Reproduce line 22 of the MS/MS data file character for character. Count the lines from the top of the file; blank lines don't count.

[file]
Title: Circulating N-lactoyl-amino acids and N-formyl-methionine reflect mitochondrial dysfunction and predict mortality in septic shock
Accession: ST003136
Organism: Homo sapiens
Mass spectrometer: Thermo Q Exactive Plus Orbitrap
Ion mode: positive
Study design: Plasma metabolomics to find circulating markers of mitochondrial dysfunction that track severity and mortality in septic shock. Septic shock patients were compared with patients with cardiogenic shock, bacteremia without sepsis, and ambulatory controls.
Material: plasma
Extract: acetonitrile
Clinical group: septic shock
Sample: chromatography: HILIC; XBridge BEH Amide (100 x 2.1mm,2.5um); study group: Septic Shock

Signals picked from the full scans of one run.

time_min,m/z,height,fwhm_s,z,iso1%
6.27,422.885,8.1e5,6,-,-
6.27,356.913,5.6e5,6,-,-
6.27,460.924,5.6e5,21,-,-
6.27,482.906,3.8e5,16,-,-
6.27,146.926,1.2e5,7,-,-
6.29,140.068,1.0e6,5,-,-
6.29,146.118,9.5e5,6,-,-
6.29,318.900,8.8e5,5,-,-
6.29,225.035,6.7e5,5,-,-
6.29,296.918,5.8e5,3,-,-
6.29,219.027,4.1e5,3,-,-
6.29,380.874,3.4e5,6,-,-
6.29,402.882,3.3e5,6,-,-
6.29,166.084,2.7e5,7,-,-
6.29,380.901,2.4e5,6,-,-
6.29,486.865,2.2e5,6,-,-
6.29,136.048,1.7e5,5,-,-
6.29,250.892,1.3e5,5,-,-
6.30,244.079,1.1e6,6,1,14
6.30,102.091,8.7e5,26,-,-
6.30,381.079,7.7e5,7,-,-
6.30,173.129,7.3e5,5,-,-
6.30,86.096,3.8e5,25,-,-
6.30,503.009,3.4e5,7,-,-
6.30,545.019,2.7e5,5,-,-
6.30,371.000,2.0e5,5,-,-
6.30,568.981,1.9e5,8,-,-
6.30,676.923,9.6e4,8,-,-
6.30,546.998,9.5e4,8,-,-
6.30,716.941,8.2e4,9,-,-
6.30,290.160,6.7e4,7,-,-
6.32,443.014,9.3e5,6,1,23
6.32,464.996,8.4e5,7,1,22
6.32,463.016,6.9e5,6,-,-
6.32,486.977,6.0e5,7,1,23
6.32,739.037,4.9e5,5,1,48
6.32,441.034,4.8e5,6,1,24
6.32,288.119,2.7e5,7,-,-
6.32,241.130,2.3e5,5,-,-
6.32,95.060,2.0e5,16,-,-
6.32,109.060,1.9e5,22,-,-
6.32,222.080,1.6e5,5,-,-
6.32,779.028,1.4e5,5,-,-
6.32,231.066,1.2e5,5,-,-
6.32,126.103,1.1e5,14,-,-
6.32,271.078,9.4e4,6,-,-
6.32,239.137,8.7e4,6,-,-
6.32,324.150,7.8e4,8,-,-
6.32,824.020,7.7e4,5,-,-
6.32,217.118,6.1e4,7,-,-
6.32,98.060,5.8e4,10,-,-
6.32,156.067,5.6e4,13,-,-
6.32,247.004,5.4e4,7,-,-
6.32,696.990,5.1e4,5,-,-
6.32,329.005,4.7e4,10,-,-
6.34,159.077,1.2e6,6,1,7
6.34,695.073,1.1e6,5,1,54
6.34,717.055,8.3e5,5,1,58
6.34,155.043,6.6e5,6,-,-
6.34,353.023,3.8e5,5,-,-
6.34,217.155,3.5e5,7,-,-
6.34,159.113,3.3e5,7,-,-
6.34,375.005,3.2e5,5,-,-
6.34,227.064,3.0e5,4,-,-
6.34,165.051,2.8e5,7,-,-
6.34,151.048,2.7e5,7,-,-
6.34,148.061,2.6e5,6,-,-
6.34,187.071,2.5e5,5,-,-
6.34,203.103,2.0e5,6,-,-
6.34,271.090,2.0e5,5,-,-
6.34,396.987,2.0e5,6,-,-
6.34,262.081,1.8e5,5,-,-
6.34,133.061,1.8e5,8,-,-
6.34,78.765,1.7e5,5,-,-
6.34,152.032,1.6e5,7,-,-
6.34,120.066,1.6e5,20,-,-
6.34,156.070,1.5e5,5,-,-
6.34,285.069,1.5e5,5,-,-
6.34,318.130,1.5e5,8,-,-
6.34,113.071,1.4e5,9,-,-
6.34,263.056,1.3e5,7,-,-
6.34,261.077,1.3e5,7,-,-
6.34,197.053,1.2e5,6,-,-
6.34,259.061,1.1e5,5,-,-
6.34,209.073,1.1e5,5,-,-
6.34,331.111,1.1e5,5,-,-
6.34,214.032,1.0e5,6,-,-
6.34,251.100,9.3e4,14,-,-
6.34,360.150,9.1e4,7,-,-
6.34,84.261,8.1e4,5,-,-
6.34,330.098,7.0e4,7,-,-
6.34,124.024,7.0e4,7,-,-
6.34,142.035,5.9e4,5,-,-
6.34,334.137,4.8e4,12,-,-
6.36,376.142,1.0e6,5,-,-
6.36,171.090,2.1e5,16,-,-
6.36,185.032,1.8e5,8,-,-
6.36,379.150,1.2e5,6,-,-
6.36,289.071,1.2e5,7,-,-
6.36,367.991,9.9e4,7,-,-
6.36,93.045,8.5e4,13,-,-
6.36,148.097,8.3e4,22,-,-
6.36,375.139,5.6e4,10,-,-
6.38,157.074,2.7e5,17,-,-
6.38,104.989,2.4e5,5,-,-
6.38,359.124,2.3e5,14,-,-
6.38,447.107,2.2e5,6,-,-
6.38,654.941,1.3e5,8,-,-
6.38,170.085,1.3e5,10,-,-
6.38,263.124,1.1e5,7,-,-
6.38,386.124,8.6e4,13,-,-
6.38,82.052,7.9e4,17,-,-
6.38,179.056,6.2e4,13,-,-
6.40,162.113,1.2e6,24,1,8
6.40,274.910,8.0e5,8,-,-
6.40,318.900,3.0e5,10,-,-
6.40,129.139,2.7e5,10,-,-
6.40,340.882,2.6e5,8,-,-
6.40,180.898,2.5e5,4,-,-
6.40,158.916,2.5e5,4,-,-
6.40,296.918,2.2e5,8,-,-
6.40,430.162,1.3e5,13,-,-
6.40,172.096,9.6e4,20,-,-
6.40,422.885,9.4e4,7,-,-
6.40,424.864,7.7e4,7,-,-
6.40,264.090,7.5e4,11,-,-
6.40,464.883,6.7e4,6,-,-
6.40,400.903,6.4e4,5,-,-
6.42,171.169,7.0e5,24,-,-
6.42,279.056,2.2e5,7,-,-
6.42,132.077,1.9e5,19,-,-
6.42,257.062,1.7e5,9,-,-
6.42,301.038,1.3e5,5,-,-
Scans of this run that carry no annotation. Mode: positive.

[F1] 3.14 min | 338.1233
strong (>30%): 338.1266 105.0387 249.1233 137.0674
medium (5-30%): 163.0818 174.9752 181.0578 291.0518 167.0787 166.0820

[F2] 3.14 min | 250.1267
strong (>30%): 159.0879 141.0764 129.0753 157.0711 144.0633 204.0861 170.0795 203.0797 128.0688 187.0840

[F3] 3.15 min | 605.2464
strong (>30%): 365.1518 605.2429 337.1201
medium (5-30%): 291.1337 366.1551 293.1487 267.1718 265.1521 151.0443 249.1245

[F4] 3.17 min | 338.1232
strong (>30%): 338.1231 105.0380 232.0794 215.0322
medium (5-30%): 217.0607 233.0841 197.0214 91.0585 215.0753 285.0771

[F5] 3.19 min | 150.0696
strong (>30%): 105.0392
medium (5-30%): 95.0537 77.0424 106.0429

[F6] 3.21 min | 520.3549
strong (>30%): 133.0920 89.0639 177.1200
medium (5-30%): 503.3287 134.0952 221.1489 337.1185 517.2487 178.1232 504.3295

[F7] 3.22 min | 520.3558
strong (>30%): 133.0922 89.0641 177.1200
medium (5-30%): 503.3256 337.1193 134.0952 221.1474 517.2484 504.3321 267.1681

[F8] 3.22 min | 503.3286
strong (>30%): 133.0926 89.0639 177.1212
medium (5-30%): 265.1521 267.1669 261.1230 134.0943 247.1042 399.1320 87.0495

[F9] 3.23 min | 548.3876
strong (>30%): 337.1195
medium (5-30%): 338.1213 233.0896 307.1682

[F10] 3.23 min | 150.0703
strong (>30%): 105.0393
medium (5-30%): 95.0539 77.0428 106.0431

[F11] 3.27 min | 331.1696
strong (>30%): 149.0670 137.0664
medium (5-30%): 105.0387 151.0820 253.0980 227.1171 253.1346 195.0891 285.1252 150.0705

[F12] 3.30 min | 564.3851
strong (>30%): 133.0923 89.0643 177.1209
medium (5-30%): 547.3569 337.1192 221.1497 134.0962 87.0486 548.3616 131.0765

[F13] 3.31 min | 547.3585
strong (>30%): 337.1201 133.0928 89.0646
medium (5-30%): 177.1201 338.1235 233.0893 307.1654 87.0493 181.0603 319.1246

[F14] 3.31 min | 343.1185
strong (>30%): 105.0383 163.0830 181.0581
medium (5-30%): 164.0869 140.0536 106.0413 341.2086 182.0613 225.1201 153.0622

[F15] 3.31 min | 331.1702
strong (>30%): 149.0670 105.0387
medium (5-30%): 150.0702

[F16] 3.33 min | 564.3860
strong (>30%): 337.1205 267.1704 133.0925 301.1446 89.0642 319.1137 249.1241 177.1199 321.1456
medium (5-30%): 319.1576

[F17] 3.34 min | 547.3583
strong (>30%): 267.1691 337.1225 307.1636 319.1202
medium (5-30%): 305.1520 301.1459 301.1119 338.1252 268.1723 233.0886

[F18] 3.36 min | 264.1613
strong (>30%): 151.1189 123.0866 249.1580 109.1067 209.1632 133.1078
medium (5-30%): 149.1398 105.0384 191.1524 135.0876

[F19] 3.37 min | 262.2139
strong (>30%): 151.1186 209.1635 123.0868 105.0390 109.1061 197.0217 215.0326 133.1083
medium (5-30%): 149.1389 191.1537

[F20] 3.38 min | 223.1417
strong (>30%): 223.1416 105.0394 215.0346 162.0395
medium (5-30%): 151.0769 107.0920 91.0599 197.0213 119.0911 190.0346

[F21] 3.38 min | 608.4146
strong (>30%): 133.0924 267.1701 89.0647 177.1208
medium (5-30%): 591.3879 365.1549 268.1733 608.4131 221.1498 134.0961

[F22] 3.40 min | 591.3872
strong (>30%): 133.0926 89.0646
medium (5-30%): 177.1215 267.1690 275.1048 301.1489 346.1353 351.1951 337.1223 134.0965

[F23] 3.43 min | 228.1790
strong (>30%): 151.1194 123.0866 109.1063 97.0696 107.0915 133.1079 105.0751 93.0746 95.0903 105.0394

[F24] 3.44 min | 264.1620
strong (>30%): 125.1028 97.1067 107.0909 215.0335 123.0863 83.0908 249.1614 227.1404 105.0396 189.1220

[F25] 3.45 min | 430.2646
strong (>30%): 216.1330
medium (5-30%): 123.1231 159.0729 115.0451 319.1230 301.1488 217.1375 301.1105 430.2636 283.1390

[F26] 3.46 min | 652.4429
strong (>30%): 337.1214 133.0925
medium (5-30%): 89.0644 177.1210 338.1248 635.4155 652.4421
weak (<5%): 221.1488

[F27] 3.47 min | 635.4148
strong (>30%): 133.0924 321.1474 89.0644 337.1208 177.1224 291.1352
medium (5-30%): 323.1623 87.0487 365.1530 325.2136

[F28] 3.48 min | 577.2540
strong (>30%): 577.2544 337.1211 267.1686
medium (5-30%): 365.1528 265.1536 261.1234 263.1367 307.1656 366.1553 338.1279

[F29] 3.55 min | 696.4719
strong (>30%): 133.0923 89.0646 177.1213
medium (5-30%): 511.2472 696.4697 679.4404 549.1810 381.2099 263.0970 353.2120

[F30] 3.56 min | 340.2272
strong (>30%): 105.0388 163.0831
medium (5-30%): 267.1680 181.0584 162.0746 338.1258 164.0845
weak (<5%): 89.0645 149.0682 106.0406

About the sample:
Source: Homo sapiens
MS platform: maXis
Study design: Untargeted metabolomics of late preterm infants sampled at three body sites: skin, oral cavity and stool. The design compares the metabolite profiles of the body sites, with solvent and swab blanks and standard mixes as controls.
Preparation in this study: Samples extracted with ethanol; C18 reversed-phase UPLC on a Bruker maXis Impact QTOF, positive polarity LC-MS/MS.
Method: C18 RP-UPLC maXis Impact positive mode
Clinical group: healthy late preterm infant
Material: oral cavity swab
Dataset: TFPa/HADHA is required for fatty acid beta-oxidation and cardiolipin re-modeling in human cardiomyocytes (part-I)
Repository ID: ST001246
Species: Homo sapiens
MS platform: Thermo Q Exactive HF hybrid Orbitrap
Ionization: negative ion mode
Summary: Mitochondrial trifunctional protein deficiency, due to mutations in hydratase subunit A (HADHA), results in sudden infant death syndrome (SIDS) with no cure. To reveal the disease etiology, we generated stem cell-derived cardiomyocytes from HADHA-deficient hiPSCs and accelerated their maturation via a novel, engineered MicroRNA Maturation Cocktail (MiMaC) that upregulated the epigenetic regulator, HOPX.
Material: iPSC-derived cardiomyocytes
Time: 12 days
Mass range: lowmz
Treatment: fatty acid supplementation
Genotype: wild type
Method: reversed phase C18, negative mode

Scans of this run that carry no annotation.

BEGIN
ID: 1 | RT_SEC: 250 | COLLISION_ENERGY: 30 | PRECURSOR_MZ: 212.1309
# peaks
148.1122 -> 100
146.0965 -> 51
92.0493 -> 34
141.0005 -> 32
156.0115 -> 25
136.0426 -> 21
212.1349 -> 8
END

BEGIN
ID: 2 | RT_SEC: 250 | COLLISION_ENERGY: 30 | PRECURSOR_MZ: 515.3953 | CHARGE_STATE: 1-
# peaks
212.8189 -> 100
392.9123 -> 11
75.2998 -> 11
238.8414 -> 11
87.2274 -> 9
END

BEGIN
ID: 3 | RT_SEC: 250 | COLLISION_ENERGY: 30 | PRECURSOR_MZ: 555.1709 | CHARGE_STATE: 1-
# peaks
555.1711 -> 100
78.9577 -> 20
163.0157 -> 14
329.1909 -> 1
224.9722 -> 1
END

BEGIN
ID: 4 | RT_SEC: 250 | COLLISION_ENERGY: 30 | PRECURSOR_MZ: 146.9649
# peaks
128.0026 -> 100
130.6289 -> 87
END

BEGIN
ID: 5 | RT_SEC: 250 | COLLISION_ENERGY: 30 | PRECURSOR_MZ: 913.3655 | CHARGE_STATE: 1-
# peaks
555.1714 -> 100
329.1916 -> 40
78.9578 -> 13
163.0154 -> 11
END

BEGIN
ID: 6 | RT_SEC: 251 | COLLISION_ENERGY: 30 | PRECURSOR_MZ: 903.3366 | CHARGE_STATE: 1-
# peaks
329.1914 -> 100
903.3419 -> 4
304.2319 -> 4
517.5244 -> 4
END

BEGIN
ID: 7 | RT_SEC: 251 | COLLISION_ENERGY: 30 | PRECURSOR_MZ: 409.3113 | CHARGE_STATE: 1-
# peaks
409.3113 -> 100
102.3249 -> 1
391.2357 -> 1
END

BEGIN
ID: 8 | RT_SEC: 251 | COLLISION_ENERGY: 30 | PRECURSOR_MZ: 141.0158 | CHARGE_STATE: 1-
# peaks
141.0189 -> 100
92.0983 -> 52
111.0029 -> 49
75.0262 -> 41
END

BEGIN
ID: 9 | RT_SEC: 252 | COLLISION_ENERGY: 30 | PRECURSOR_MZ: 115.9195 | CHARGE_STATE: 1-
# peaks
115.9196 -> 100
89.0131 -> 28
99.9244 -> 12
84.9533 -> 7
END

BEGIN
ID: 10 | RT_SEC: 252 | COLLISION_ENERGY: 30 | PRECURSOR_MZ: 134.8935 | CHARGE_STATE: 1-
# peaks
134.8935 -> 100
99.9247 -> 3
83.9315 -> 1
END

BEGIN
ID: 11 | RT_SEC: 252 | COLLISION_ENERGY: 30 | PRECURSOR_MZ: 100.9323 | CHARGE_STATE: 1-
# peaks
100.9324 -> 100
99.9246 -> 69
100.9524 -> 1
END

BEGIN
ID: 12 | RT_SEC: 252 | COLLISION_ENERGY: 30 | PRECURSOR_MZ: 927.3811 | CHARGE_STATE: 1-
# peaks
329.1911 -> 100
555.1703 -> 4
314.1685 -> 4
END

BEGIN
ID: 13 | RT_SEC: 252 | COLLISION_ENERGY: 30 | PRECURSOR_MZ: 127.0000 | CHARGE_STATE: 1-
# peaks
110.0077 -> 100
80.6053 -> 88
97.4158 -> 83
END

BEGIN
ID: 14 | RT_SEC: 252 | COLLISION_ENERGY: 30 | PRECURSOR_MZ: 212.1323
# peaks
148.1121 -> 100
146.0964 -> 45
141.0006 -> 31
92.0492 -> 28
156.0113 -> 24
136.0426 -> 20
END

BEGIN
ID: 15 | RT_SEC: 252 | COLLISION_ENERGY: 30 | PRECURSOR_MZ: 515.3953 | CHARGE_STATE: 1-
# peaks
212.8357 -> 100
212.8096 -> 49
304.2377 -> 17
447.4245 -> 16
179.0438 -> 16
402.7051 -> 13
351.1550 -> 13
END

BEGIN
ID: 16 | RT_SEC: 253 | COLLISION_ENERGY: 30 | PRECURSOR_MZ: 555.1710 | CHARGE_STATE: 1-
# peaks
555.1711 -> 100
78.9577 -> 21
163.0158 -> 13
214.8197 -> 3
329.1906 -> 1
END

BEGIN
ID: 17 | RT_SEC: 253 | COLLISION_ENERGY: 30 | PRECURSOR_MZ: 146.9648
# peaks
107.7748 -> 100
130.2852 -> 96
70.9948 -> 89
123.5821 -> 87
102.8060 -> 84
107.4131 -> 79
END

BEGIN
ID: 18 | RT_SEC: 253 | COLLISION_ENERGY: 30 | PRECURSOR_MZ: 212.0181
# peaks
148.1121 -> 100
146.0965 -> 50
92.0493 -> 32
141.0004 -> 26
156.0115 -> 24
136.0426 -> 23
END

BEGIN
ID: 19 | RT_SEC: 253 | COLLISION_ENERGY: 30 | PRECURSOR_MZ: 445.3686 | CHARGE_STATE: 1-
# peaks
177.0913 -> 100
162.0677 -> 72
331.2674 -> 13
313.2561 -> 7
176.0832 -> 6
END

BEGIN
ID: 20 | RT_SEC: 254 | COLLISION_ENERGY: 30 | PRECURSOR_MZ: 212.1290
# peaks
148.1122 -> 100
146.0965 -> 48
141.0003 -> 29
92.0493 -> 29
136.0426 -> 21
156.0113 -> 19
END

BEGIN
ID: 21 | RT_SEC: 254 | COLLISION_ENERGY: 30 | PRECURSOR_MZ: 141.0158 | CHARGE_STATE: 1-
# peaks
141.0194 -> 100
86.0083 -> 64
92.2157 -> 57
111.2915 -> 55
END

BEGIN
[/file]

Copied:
6.29,296.918,5.8e5,3,-,-